Halt and Catch Fire 3×03 ‘Flipping the Switch’: The fear of irrelevance

Source: AMC
There’s a certain unique feel that runs through great television shows, almost like a pulse that makes it feel alive.  The Leftovers has this pulse, an empathy and connective nature that imbues words and action with an additional meaning.  Breaking Bad has this pulse, an urgency informed by an existential need for control over one’s existence.  And Halt and Catch Fire has the pulse as well, a need to be relevant and necessary in a world so competitive that people are routinely left behind.

Source: AMC

Source: AMC

It’s this soul that makes Halt and Catch Fire feel special, like it matters.  When Joe practices Basic in his office, when Gordon speaks into his radio, when Cameron and Donna fight to buy out Swap Meet, we see this desperate need for relevance, to be the next big idea, to be the one that is able to stake a place in the fields of history.  And it’s that soul that reverberates today, reminding us of our own desire to be something that matters and out own fear that we aren’t important enough.  Not many shows echo the social pulse of the day, though shows like Mr. Robot and The Leftovers do it beautifully.  To see Halt and Catch Fire do so is undeniably riveting.

Source: AMC

Source: AMC

Take Joe, for example.  He promises his users that they’ll get his anti-virus software for free, but his investors push him to charge money for it after a time.  Ryan is irritated by Joe because of his seeming desire to charge for the software, but really, Joe doesn’t want to charge for it either.  He just feels that he has to.  He has built up this cult around himself, but doesn’t feel that he has control enough to actually follow through on his vision.  It’s the reason he’s learning to code, to be able to have the skills to back up the visions he has.  So when he pulls Ryan away to find the next big idea to fund the company if he wants to distribute the anti-virus software for free, he’s looking for control and purpose again.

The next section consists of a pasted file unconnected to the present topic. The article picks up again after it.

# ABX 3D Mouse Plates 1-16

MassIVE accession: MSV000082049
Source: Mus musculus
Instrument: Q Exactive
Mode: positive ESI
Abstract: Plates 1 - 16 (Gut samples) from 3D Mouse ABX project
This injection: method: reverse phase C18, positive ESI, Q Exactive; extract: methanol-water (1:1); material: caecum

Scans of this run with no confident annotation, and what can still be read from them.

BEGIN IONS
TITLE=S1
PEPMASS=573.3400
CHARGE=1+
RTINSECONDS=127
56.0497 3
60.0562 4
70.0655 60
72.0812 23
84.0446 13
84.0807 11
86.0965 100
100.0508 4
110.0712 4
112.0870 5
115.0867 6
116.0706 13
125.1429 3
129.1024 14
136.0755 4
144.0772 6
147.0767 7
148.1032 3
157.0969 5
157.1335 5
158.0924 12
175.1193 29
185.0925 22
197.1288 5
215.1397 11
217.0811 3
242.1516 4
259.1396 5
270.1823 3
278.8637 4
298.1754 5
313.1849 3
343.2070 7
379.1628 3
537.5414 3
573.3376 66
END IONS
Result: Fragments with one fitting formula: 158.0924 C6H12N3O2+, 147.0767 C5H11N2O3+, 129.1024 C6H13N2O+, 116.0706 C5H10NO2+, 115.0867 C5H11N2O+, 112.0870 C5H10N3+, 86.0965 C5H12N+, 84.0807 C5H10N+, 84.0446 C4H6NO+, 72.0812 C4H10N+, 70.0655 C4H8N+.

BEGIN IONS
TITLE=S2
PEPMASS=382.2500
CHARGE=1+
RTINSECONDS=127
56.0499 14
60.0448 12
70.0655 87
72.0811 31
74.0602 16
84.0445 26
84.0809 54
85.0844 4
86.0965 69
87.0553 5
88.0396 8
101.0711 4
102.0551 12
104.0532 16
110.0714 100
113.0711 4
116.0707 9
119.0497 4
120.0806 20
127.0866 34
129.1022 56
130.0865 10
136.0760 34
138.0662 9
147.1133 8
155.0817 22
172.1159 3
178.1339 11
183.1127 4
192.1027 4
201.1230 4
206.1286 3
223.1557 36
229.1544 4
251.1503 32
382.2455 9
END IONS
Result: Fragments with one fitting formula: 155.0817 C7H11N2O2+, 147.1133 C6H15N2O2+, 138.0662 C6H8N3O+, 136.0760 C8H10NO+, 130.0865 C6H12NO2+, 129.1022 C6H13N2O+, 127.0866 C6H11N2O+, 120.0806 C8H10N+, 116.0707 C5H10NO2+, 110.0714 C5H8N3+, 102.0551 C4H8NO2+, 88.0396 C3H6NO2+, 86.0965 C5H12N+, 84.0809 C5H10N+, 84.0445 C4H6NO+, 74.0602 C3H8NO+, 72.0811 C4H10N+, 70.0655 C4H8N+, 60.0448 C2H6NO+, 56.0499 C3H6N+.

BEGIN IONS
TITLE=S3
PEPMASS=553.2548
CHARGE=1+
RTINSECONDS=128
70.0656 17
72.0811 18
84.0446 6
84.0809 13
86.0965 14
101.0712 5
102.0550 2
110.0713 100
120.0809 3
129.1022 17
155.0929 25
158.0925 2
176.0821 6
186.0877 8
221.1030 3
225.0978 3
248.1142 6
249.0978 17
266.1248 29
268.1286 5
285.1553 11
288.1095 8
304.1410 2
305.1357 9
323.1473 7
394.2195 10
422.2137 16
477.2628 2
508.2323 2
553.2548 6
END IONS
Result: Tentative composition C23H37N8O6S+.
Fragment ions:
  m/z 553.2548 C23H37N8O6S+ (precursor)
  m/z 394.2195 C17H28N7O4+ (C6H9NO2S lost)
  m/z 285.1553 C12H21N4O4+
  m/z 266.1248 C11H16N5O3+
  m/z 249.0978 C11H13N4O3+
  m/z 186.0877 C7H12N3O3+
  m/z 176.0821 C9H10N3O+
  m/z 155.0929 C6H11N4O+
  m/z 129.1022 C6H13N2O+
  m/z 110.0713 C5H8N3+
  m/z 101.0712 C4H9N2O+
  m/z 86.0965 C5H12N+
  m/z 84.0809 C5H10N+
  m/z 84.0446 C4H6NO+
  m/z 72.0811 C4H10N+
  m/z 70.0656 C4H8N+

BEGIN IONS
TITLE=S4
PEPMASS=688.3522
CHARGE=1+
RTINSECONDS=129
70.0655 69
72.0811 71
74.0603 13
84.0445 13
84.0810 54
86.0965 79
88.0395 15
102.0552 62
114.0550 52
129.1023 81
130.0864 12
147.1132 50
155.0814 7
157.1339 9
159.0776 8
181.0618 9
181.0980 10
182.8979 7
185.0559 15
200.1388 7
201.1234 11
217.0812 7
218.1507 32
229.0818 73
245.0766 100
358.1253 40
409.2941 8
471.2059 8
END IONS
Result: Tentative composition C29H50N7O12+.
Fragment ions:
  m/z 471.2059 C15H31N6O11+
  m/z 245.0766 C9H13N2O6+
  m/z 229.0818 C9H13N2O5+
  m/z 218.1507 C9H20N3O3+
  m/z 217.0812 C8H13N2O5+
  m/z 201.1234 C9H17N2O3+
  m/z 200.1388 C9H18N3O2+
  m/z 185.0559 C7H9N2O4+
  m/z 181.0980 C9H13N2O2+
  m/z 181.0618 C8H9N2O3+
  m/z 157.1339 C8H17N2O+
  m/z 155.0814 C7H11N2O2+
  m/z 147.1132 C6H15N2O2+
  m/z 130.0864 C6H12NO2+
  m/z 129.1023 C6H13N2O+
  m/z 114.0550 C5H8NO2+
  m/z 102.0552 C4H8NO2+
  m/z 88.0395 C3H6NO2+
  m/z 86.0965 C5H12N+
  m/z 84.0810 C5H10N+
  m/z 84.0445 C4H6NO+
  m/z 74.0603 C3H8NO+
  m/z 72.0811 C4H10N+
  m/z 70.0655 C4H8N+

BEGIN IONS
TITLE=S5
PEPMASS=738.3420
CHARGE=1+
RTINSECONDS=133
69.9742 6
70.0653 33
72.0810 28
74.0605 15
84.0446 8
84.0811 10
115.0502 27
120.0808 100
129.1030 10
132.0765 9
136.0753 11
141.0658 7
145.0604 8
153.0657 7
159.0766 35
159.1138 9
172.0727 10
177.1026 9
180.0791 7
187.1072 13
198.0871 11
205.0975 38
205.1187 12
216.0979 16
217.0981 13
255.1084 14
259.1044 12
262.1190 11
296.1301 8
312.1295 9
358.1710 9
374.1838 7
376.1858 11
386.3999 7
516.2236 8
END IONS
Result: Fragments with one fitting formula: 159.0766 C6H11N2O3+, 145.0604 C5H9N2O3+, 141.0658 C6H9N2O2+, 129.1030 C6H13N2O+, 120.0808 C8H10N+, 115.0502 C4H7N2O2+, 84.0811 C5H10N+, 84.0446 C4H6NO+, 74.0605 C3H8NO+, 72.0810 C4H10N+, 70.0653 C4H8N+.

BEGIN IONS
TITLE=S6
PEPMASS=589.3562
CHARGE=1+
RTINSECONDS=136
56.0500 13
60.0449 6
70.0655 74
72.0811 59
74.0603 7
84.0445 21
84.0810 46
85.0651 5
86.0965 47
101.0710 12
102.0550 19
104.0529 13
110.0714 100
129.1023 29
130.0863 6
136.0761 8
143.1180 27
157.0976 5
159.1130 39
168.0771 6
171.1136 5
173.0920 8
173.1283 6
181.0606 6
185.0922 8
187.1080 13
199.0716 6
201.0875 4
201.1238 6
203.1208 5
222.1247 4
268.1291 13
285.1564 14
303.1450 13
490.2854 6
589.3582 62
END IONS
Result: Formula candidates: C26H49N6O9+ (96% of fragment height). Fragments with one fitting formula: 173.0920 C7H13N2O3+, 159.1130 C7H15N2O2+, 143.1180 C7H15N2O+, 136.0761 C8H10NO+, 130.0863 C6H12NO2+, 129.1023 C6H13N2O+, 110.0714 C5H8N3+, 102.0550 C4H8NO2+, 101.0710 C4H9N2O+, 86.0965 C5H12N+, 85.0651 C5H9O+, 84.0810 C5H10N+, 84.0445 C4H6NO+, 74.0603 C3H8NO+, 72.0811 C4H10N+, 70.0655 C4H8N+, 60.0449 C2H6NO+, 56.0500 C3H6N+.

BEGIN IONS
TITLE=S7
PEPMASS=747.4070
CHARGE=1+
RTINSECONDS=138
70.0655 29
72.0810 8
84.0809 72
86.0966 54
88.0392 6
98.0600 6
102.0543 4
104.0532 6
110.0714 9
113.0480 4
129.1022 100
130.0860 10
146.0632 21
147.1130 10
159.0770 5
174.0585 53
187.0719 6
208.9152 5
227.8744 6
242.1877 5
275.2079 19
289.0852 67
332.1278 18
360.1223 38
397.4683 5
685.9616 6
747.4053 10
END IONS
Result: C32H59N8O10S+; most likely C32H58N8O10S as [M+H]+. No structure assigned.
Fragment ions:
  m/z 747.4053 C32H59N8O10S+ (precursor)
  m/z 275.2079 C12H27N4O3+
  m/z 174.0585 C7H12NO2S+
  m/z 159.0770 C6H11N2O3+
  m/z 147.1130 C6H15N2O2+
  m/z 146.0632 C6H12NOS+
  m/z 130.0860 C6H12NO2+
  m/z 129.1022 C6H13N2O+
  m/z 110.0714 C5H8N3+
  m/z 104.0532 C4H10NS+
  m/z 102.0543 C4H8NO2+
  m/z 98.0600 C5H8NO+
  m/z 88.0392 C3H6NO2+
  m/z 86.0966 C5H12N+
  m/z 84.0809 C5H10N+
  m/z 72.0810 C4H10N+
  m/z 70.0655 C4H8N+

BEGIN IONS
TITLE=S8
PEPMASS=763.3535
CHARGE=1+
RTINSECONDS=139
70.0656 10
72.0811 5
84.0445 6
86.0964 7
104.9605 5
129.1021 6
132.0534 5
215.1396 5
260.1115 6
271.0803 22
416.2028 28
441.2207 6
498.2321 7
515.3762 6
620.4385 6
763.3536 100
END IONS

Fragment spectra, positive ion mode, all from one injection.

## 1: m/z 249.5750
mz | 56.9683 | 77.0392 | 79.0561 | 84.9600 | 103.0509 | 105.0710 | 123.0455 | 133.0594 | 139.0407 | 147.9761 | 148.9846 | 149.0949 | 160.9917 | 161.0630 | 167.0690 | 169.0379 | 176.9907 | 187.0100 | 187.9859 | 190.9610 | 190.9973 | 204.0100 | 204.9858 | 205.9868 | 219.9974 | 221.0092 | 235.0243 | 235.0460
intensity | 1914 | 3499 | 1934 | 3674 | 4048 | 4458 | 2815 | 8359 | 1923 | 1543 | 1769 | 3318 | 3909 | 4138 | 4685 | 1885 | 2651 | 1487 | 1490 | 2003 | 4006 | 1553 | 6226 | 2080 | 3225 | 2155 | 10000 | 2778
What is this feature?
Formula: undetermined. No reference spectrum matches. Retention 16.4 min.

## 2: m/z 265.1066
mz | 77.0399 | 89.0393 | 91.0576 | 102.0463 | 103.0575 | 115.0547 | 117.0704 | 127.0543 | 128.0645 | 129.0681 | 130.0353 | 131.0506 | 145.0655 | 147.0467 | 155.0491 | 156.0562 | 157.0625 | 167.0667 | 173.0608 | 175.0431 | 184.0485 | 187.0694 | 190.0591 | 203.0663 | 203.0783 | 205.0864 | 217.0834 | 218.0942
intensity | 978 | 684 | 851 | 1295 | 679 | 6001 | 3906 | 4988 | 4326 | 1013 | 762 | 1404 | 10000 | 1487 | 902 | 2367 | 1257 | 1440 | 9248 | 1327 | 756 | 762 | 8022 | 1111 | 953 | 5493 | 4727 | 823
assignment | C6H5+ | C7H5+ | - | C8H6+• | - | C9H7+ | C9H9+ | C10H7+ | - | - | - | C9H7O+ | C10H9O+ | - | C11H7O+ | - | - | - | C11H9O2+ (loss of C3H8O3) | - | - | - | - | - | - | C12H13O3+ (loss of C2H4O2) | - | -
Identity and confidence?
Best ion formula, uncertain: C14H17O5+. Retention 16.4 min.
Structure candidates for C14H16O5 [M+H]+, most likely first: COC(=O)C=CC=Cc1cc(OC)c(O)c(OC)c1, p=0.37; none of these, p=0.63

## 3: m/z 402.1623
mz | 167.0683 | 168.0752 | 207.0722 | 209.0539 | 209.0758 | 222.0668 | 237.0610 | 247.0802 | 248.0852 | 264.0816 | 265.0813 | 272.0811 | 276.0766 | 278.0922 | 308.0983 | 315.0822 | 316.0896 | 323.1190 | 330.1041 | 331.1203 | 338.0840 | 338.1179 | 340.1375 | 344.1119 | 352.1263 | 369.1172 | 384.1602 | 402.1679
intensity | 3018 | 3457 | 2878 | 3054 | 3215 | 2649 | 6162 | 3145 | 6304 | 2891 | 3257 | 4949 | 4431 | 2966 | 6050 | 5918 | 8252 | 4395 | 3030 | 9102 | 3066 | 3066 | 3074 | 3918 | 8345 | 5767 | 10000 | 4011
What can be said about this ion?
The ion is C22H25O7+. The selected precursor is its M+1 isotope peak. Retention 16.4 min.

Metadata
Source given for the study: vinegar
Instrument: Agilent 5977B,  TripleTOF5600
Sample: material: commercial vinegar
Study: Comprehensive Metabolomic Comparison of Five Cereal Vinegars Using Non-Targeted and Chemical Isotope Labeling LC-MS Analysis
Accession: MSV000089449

Source: AMC

Source: AMC

Gordon, Donna, and Cameron are all looking for purpose as well, fixated on their next big idea, trying to buy Swap Meet so they can be first to the idea of swapping items online. Gordon is nervous that he’s not part of this innovation, while Cameron takes over so much of the work from the coders that she appears nervous to give up any control over her company.  Both Donna and Cameron are nervous, as women, that they’ll be blocked out of their place as innovators by men, beaten down by the sexism of the industry.  The fixation on gender this season amplifies the fear of being left behind; Gordon is afraid that social change will render him obsolete (something that echoes vividly today), and Donna and Cameron have to worry about being women in an industry that isn’t accepting towards women.  Even more than that, Donna has to juggle her business with motherhood, something that proves difficult.

The second season of Halt and Catch Fire was something special, but this season is superb.  There’s something special about seeing all of the show’s characters fight for relevance when the show treats all of their wants and desires as completely valid and part of being human.  When I reviewed the first season of this show, I was skeptical as to whether this show was worth anything.  But now it’s clear that this show is incredibly important today, as it’s a reminder of the fight we engage in today, the need to be relevant, to be needed, to be important.  Right now, it’s the best show on television.
What did you think of the episode?  Do you think Joe and Ryan will come up with another great idea?  Let me know in the comments!
Michael St. Charles

is just a Michigan State University grad who loves a good story. If he’s not off teaching the young ones how to solve quadratic functions or to write an expository essay, he’s watching old-school HBO shows, indie horror movies, or he’s playing Resident Evil 4.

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